SCHIFF: If the GOP ever wanted a shot at the White House again, they needed to show some flexibility in immigration. And that's a positive change, but we are so close, and to come this close after 10 years and see it held up by not even a statute, or regulation, simply a policy called the Hastert Rule is just a terrible disservice to the country.

CUPP: Let me bring it to the current debate and the budget news out today. I want to ask you, Congressman Schiff, about the potential and the news that we're getting that the unemployment benefits extension is not included in this. Is that a deal breaker for you? And hey, if Nancy Pelosi gets the votes, will she have caved on a really crucial issue for Democrats?

SCHIFF: Well, what I'm hoping will happen is that unemployment is not part of this deal. Let's hope we can put together a side deal that does pass unemployment compensation.

CUPP: Well, let me ask you about this deal -- is it a deal breaker for this deal?

SCHIFF: I don't know if it's a deal breaker for this deal. It depends on what else is in it.

JONES: But for Democrats, shouldn't it be?

CUPP: Oh, I can hear this in 2014 being a big deal.

JONES: You have to be clear now and you know as much about this as anybody, and you care as much about it as anybody. But you're talking about 1.3 million active job seekers. You're talking about 20,000 veterans being thrown under the bus right before Christmas and Democrats signing off on that? Can you sign off on that?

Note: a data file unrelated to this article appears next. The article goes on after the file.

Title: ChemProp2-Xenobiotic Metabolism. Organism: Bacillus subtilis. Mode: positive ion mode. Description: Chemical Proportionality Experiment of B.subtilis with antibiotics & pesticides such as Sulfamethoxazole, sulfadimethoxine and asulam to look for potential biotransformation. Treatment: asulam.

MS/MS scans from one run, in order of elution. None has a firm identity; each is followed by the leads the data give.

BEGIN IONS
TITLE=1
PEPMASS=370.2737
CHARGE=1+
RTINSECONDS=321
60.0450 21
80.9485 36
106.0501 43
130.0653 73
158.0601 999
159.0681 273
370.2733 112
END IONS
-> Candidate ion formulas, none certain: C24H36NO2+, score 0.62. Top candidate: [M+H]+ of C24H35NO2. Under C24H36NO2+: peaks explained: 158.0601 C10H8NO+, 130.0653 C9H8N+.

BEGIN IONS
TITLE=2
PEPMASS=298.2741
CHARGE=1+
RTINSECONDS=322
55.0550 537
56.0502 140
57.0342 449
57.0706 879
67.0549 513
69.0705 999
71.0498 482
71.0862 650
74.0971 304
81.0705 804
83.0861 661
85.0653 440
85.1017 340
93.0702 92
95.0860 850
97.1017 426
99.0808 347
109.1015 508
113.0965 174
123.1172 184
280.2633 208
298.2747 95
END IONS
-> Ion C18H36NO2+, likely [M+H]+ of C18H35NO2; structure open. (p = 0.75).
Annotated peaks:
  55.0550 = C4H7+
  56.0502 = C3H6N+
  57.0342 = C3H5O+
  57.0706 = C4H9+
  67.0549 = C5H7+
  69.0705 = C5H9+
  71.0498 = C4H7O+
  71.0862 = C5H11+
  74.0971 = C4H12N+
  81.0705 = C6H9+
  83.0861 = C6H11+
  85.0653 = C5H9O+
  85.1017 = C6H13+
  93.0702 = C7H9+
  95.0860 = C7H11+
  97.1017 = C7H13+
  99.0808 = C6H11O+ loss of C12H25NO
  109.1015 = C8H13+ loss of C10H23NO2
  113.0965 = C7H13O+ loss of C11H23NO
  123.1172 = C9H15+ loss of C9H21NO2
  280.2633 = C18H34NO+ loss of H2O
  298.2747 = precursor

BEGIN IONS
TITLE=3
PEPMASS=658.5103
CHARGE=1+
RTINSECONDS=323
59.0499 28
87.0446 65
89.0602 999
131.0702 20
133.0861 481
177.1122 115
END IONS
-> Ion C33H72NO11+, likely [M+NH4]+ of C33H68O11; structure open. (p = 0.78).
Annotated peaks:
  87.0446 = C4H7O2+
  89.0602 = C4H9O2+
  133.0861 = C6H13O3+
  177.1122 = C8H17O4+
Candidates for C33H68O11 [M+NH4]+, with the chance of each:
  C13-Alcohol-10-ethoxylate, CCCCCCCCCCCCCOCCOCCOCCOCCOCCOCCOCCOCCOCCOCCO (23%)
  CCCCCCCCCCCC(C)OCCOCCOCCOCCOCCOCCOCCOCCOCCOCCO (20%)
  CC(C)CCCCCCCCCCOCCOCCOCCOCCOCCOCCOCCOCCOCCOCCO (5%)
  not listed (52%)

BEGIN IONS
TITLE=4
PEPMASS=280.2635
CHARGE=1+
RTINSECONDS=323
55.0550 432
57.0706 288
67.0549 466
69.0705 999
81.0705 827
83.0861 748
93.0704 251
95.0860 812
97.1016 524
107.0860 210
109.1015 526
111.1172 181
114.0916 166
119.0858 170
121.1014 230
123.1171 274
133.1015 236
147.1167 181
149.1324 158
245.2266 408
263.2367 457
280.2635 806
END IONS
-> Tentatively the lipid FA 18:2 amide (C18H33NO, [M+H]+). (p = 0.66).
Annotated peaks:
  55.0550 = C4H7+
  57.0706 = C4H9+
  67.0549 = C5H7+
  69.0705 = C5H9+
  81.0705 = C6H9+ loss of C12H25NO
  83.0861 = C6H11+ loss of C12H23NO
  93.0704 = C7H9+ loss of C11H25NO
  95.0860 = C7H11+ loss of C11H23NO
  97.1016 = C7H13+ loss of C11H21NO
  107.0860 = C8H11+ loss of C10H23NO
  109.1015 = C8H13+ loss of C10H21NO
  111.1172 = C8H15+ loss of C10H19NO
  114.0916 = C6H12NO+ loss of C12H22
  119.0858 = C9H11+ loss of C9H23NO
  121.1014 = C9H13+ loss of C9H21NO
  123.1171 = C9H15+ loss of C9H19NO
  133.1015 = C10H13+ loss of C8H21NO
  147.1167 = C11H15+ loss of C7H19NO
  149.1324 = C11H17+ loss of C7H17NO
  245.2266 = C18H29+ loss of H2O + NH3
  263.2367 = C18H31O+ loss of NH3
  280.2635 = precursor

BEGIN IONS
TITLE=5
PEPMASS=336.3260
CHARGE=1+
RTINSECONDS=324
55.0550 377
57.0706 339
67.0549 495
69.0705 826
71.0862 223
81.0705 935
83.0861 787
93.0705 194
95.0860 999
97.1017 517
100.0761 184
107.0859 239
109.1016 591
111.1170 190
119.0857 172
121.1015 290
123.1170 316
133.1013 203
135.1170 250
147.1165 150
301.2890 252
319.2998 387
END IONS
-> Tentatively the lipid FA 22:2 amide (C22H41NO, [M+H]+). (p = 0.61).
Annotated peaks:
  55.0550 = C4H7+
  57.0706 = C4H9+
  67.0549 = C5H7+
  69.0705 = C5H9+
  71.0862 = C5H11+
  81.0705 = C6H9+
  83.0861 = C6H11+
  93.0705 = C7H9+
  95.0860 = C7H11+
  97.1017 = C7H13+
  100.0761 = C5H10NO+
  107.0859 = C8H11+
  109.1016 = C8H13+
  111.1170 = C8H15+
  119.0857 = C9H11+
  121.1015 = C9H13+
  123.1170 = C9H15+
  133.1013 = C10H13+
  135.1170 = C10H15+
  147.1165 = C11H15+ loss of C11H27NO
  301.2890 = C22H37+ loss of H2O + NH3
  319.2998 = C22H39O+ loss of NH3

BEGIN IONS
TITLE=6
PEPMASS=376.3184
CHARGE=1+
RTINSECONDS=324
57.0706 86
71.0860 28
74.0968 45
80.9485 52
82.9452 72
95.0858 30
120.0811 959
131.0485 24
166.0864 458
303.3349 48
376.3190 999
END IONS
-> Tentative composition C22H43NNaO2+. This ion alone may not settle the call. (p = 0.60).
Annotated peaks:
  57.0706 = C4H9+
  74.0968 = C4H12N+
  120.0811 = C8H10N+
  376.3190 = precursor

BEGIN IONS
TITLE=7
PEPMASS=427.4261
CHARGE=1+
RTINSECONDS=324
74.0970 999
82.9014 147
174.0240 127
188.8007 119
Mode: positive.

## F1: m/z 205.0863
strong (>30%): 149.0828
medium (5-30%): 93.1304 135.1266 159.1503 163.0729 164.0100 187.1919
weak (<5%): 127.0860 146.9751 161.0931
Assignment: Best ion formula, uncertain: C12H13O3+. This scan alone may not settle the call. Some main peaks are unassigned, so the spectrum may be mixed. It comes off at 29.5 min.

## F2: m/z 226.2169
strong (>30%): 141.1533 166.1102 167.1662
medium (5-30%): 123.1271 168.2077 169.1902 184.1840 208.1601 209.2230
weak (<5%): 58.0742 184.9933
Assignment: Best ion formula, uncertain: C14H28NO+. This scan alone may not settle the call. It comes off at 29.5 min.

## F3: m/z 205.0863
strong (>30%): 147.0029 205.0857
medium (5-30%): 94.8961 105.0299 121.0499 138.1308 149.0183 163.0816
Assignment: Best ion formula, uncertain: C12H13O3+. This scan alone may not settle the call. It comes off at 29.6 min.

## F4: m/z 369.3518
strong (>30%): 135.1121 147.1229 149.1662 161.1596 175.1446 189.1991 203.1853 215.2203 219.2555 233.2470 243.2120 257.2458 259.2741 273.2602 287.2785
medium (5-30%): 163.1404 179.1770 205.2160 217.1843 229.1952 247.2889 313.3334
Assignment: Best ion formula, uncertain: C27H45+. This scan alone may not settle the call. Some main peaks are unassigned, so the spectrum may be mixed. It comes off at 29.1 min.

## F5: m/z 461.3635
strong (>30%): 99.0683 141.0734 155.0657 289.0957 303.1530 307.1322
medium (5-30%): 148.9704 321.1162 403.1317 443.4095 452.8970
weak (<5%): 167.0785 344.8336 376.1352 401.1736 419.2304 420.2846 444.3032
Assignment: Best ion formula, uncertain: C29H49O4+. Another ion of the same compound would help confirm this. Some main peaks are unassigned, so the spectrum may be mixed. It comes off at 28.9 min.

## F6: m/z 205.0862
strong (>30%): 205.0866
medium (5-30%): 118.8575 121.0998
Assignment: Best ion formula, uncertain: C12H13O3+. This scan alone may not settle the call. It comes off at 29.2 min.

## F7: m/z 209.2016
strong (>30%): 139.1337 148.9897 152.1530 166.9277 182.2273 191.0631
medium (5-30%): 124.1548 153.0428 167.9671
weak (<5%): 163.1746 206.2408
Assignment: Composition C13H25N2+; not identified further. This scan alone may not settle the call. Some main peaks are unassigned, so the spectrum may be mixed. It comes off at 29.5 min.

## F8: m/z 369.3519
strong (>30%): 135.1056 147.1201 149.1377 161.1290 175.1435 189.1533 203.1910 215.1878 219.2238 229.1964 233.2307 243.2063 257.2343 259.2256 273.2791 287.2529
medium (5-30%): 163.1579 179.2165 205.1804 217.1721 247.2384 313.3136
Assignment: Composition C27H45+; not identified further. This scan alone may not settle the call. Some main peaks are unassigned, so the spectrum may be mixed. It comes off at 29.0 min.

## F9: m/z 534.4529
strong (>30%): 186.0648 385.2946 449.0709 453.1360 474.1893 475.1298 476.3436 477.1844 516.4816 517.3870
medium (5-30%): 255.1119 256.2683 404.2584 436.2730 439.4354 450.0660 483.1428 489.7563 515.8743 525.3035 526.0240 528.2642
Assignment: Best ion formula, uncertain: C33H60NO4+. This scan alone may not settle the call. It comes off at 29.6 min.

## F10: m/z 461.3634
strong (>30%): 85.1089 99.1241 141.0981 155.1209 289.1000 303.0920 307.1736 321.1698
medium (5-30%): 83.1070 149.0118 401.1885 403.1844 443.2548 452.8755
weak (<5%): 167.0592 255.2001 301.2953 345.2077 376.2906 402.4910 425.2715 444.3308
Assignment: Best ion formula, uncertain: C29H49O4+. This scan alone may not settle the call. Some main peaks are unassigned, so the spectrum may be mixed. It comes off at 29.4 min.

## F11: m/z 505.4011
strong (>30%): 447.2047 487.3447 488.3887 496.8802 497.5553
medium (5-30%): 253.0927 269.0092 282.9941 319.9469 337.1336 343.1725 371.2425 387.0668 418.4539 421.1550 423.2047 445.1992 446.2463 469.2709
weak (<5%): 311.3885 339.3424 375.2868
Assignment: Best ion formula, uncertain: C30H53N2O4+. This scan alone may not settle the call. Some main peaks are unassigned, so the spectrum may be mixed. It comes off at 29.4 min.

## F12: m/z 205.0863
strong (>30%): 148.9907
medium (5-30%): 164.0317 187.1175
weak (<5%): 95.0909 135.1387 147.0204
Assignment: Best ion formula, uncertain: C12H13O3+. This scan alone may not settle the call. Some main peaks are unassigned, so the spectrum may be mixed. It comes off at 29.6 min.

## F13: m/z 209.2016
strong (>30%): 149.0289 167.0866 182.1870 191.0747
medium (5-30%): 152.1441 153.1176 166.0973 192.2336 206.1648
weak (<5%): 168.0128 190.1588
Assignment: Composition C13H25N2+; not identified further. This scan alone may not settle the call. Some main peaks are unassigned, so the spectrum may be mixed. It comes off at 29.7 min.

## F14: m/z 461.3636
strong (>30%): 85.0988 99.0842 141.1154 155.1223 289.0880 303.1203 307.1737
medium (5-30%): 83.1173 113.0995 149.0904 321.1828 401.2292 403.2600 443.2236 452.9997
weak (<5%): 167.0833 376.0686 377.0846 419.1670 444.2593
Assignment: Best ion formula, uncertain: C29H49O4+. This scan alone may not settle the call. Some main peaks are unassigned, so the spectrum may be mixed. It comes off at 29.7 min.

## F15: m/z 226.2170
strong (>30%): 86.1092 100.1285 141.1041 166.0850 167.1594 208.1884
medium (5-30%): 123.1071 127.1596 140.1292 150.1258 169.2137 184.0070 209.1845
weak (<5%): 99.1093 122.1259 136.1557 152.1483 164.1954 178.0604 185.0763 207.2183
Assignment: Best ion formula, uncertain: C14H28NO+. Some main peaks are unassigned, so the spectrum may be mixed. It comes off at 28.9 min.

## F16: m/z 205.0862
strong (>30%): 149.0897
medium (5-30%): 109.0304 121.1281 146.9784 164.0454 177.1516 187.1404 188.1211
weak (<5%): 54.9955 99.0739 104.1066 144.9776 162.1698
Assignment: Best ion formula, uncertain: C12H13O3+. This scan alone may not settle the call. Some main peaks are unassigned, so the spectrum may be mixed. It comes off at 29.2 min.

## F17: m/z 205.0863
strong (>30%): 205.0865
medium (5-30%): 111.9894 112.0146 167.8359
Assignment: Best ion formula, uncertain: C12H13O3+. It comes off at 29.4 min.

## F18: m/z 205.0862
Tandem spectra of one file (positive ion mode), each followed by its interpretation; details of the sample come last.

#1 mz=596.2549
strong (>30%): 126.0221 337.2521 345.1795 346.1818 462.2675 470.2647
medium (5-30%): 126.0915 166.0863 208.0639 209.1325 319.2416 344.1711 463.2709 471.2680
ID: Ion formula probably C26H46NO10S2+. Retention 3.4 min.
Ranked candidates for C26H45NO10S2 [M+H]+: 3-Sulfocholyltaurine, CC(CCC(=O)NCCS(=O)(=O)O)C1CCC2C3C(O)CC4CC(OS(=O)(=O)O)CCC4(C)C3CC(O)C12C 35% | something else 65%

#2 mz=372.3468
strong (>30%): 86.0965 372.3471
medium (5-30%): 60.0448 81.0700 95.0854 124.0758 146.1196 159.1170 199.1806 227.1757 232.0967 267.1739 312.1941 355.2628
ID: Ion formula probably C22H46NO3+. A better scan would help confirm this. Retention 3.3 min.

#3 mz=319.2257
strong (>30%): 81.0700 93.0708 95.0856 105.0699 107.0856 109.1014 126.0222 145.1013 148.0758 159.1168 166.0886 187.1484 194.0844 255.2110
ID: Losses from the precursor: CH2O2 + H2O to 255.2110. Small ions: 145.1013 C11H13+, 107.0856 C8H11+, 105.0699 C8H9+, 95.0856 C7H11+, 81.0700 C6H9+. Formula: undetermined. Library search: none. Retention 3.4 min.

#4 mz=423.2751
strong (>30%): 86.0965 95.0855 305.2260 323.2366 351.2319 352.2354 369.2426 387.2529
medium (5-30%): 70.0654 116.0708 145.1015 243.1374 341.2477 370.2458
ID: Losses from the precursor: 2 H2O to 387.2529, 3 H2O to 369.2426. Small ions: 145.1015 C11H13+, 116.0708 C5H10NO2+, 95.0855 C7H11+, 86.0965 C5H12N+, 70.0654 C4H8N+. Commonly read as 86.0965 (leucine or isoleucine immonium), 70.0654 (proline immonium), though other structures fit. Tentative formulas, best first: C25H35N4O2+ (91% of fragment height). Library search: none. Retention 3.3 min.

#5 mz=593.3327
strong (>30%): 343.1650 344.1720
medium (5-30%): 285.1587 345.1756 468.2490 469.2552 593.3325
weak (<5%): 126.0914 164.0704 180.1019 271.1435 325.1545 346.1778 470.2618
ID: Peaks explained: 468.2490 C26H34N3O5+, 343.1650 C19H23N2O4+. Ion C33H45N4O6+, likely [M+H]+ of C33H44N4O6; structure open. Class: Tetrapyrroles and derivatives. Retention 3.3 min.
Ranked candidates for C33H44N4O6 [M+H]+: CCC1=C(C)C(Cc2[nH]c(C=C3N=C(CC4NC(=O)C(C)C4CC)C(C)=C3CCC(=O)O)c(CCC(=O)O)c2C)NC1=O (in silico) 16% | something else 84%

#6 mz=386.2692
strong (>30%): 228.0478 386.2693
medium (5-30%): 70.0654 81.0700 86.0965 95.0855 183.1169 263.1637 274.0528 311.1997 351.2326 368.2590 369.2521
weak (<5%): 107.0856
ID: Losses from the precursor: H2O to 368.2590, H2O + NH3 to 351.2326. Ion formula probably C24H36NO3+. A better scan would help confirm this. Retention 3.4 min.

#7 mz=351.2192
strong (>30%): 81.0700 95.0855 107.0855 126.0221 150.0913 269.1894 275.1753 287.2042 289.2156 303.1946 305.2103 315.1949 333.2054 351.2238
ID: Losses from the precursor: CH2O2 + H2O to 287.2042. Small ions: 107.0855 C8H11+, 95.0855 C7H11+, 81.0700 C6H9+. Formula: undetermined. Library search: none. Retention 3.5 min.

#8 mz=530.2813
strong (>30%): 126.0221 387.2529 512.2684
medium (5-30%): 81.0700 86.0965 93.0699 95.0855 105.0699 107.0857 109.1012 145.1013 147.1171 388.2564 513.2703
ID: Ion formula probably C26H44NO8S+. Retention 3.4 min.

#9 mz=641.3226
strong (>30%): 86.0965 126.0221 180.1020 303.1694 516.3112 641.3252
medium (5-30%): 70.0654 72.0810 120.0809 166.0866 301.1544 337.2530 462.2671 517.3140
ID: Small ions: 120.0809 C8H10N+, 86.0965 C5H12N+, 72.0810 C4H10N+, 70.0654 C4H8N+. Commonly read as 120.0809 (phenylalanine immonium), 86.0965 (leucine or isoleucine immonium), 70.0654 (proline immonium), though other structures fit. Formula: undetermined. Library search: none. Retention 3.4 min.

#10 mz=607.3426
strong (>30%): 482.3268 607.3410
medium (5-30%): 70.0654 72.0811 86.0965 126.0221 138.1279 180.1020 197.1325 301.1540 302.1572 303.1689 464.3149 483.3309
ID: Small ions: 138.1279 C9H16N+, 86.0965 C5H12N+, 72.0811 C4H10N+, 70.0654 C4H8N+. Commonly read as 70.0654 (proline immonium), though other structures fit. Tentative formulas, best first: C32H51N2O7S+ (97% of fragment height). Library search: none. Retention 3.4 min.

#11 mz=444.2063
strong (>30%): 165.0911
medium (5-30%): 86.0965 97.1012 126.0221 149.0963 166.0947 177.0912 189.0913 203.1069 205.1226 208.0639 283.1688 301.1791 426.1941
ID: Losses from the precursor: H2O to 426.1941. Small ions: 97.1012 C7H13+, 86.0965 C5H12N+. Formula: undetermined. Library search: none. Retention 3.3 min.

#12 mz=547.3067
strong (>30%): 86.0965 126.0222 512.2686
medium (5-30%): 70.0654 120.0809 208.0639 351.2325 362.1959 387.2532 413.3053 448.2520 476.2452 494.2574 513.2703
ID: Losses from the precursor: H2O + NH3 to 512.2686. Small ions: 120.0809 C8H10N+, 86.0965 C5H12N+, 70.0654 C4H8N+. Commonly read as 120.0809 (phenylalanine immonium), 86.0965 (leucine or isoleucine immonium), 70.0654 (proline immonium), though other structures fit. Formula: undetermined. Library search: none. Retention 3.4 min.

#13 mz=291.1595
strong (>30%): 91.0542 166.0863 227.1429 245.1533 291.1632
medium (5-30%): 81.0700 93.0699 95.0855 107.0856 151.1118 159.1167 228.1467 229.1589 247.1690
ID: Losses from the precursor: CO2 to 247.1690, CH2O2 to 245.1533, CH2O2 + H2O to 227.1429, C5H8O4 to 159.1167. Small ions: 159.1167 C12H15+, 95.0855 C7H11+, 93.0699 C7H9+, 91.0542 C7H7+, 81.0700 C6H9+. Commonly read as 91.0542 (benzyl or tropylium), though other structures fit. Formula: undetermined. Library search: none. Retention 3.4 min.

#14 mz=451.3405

SCHIFF: You're exactly right.

JONES: In a side deal? We're supposed to wait (ph) for a side deal?

SCHIFF: Well, it's going to have to mean that the rest of this agreement has a lot to offer. And this is why I started off at the beginning of our conversation tonight saying I'm very skeptical, because it unemployment is not included. If it is unfairly balanced on the backs of federal workers, it's not going to have my support, and I think it's not going to have a lot of Democrats' support.

CUPP: Certainly not. I mean, you got this progressive wing leading the party leftward. I don't think that's going to stand. SCHIFF: What I hope will happen is that there can be an additional agreement on unemployment. That will sweeten the deal that's on the table.

CUPP: That's a big risk that you've got to take, though, voting for this in hopes that something else will come down the line.

SCHIFF: We only have a few days, so we'll know about the one when we know about the other.

JONES: Well, listen, we're going to get a little bit more information. We want to go to the White House to get some reaction from our senior White House correspondent Brianna Keilar.

What are we learning out there at the White House?